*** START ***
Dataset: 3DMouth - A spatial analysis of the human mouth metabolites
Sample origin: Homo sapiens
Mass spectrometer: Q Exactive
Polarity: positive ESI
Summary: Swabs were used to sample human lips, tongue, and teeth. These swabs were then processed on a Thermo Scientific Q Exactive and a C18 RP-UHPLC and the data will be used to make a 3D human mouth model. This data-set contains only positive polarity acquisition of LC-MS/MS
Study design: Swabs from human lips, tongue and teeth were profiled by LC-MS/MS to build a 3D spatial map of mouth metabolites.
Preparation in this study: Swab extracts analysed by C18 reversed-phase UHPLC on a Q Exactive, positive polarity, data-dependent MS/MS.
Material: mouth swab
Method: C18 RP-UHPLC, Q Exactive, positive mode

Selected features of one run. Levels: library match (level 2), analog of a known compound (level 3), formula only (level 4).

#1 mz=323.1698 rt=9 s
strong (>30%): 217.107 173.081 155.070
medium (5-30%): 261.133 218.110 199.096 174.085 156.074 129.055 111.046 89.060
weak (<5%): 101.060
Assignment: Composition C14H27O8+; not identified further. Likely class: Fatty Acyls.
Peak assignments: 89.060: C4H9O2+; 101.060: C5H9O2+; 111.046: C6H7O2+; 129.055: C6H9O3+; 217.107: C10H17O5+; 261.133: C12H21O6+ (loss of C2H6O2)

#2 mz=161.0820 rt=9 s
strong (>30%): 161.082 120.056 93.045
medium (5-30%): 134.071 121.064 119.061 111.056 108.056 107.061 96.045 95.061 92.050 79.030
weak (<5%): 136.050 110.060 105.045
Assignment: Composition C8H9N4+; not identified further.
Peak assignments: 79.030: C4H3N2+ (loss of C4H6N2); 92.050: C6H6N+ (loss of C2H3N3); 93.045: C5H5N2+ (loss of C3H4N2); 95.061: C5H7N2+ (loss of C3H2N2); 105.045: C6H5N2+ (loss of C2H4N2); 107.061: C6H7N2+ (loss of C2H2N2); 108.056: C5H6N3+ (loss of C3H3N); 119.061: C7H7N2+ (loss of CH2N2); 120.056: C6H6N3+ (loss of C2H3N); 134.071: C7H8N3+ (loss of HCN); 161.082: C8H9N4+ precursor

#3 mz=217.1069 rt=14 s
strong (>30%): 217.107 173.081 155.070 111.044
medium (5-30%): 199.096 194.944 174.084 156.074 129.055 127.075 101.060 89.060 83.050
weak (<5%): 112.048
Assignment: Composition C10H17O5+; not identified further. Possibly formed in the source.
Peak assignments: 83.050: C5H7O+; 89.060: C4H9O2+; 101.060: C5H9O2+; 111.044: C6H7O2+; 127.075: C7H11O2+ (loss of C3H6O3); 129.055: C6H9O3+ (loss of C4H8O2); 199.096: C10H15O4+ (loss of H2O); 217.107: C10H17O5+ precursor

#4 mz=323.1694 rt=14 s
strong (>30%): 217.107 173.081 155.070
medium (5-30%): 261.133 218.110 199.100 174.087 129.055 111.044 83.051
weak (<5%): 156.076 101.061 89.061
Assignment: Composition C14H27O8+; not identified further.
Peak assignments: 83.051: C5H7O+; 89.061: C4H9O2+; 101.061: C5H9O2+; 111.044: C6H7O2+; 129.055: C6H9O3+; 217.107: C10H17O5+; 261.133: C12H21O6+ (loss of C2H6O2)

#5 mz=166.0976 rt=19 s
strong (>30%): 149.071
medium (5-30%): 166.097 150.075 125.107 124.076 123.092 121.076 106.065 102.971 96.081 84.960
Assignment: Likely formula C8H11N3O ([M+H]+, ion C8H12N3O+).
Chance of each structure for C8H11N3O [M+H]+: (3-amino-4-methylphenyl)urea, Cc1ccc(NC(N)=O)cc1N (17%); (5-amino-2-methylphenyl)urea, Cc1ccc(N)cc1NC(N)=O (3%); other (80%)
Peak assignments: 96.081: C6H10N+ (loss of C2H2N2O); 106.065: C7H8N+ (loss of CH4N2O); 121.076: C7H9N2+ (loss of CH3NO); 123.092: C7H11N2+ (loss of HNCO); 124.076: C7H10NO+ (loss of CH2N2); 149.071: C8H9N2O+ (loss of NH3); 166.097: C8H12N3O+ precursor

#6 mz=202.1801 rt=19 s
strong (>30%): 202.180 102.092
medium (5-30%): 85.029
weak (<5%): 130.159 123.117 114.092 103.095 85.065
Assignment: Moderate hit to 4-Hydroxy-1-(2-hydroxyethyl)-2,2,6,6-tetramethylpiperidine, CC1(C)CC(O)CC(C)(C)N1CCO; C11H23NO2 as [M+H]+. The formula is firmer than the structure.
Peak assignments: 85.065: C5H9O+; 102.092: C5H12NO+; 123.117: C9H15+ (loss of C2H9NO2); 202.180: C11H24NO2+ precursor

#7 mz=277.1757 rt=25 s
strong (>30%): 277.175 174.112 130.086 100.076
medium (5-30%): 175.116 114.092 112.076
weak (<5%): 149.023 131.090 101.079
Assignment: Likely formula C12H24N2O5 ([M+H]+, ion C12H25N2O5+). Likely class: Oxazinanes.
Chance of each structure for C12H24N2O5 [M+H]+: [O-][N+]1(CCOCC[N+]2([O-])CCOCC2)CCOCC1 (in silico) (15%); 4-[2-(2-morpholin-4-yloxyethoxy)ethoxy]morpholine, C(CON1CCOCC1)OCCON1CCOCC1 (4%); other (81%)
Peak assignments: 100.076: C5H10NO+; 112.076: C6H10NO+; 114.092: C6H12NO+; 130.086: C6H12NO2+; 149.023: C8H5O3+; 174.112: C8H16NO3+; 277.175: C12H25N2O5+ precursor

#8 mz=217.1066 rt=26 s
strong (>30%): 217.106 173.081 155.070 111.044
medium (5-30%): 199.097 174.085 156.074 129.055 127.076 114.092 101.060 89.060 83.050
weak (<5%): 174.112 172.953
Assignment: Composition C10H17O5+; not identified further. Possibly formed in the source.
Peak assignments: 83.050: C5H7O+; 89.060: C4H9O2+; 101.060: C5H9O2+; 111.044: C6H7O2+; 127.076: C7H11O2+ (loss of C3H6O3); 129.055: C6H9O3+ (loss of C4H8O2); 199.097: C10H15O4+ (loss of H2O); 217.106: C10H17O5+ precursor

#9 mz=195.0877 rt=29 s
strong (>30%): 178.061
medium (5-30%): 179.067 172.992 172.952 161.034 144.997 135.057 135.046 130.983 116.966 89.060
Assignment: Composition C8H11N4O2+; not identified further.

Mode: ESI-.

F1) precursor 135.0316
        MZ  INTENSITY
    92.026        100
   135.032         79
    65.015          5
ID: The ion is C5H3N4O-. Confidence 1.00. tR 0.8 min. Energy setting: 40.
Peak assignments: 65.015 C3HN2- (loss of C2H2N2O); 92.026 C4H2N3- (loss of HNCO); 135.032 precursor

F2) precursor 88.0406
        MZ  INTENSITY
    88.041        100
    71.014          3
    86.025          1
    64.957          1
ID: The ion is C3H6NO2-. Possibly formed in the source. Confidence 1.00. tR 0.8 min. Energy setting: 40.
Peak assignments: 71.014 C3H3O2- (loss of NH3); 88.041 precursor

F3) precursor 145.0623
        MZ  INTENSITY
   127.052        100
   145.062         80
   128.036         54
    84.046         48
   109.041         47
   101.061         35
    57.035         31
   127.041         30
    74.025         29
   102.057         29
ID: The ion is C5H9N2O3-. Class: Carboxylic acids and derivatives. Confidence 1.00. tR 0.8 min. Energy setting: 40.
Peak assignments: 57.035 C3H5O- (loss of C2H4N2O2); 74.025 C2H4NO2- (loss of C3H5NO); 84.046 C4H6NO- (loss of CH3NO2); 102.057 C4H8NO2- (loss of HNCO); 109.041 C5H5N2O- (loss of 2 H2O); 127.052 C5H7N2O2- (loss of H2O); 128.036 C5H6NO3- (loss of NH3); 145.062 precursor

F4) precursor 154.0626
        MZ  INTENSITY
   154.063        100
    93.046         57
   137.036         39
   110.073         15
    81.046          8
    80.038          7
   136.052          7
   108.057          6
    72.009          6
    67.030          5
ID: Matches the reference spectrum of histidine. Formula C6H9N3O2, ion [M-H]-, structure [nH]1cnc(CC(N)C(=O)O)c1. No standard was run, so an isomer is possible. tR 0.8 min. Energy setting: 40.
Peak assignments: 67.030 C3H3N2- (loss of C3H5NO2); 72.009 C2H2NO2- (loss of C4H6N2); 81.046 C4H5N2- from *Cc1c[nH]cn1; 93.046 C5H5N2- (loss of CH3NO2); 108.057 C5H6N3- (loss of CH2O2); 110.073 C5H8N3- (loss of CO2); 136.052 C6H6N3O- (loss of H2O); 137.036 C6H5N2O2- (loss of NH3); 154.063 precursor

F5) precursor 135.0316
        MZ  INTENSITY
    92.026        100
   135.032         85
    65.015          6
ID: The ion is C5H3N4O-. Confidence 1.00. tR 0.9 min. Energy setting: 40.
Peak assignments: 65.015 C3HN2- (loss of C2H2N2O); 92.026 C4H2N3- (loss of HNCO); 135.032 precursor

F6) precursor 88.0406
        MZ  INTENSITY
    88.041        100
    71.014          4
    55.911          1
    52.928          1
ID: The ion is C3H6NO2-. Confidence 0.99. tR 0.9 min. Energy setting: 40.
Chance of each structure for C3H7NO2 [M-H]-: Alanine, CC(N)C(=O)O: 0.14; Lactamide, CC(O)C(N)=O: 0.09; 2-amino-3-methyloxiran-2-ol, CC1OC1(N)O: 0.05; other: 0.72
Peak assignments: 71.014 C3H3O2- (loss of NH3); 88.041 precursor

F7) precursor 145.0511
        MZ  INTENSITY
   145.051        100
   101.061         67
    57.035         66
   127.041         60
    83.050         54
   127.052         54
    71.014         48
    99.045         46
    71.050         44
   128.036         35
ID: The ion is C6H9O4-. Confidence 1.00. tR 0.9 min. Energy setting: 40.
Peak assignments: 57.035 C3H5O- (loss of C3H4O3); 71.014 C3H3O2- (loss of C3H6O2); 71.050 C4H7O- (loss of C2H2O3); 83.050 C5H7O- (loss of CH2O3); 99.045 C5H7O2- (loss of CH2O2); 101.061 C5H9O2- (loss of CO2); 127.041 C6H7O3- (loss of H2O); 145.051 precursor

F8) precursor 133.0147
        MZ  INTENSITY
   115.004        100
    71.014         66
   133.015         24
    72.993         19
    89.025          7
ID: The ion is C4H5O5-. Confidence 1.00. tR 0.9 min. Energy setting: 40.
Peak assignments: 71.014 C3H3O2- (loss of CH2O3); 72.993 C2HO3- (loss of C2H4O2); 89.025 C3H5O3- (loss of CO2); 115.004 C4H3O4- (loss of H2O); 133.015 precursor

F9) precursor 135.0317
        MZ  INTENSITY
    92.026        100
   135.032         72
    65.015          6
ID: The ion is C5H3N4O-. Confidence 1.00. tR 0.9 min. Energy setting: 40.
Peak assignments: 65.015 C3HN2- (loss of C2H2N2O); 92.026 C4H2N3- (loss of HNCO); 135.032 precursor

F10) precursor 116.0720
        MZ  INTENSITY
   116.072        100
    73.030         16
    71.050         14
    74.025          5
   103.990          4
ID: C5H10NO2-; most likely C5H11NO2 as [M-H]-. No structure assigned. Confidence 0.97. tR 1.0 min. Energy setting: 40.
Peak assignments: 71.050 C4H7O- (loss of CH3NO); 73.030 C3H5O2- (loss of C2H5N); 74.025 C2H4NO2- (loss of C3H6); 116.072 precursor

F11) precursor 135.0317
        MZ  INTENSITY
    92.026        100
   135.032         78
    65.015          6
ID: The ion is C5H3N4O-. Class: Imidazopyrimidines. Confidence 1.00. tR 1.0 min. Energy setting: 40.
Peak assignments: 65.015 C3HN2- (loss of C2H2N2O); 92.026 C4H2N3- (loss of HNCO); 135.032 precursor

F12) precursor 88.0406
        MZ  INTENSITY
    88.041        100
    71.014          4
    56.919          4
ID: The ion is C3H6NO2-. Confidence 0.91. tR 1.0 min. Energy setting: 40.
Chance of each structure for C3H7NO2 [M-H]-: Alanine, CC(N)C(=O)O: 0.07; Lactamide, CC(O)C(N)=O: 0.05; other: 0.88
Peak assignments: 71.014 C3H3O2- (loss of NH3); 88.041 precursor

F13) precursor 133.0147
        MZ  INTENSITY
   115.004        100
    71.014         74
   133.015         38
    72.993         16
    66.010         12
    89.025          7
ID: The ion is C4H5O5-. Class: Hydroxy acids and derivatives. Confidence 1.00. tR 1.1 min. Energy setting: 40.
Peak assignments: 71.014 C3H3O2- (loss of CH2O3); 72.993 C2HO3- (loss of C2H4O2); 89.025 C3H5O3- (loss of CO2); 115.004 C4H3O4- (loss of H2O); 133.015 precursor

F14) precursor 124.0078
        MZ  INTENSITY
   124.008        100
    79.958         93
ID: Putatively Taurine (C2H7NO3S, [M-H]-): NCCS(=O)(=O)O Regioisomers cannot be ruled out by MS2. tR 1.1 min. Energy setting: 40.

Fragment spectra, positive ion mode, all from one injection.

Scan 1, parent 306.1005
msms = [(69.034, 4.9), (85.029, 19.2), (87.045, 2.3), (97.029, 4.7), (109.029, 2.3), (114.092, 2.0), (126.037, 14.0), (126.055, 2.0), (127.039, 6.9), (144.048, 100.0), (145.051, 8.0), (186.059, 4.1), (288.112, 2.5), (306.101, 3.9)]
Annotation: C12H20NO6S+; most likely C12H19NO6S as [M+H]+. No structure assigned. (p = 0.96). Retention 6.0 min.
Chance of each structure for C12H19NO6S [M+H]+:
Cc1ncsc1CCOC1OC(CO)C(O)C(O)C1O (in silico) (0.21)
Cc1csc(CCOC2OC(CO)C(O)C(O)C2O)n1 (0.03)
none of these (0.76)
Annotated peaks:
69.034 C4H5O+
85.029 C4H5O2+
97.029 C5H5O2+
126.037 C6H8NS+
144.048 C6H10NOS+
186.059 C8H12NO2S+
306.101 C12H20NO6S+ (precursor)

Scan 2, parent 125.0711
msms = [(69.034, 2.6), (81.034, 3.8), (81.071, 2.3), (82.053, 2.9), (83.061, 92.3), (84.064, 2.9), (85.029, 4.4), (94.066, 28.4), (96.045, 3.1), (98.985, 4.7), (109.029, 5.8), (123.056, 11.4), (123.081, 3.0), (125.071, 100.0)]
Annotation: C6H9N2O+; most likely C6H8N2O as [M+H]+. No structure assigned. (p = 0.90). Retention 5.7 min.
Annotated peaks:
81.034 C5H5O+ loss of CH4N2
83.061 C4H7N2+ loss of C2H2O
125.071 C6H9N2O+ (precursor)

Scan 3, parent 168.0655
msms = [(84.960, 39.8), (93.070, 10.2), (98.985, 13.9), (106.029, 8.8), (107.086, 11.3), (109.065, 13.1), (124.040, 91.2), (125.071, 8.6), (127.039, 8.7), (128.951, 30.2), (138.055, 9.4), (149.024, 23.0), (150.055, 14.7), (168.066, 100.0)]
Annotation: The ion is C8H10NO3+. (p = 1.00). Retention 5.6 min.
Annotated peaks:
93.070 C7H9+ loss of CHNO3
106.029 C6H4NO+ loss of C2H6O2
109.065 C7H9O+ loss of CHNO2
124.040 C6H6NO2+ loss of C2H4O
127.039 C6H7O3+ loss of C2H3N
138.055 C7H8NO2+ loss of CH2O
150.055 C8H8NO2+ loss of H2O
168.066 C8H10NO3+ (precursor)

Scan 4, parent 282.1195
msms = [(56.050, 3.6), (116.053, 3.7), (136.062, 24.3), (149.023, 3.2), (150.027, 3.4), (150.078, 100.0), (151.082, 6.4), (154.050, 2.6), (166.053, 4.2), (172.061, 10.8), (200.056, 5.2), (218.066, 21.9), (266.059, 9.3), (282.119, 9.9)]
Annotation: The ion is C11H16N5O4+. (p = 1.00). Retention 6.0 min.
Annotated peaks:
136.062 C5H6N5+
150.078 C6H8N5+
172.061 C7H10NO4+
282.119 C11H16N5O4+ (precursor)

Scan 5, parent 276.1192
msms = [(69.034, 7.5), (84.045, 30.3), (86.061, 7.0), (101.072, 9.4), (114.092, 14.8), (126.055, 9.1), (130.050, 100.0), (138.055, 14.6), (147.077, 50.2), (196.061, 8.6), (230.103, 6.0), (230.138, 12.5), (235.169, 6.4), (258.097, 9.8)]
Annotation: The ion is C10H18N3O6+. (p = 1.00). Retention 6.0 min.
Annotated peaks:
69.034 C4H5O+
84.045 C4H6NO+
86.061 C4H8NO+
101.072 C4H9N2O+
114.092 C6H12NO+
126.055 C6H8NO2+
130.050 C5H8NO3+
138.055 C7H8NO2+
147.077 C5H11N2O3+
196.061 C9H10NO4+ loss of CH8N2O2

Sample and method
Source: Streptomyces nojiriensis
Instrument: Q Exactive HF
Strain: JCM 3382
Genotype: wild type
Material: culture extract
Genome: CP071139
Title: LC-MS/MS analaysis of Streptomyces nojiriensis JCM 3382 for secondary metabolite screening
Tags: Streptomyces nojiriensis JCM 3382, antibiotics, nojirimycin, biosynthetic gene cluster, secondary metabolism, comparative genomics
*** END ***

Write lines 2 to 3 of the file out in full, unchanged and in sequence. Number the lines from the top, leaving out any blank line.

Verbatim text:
Sample origin: Homo sapiens
Mass spectrometer: Q Exactive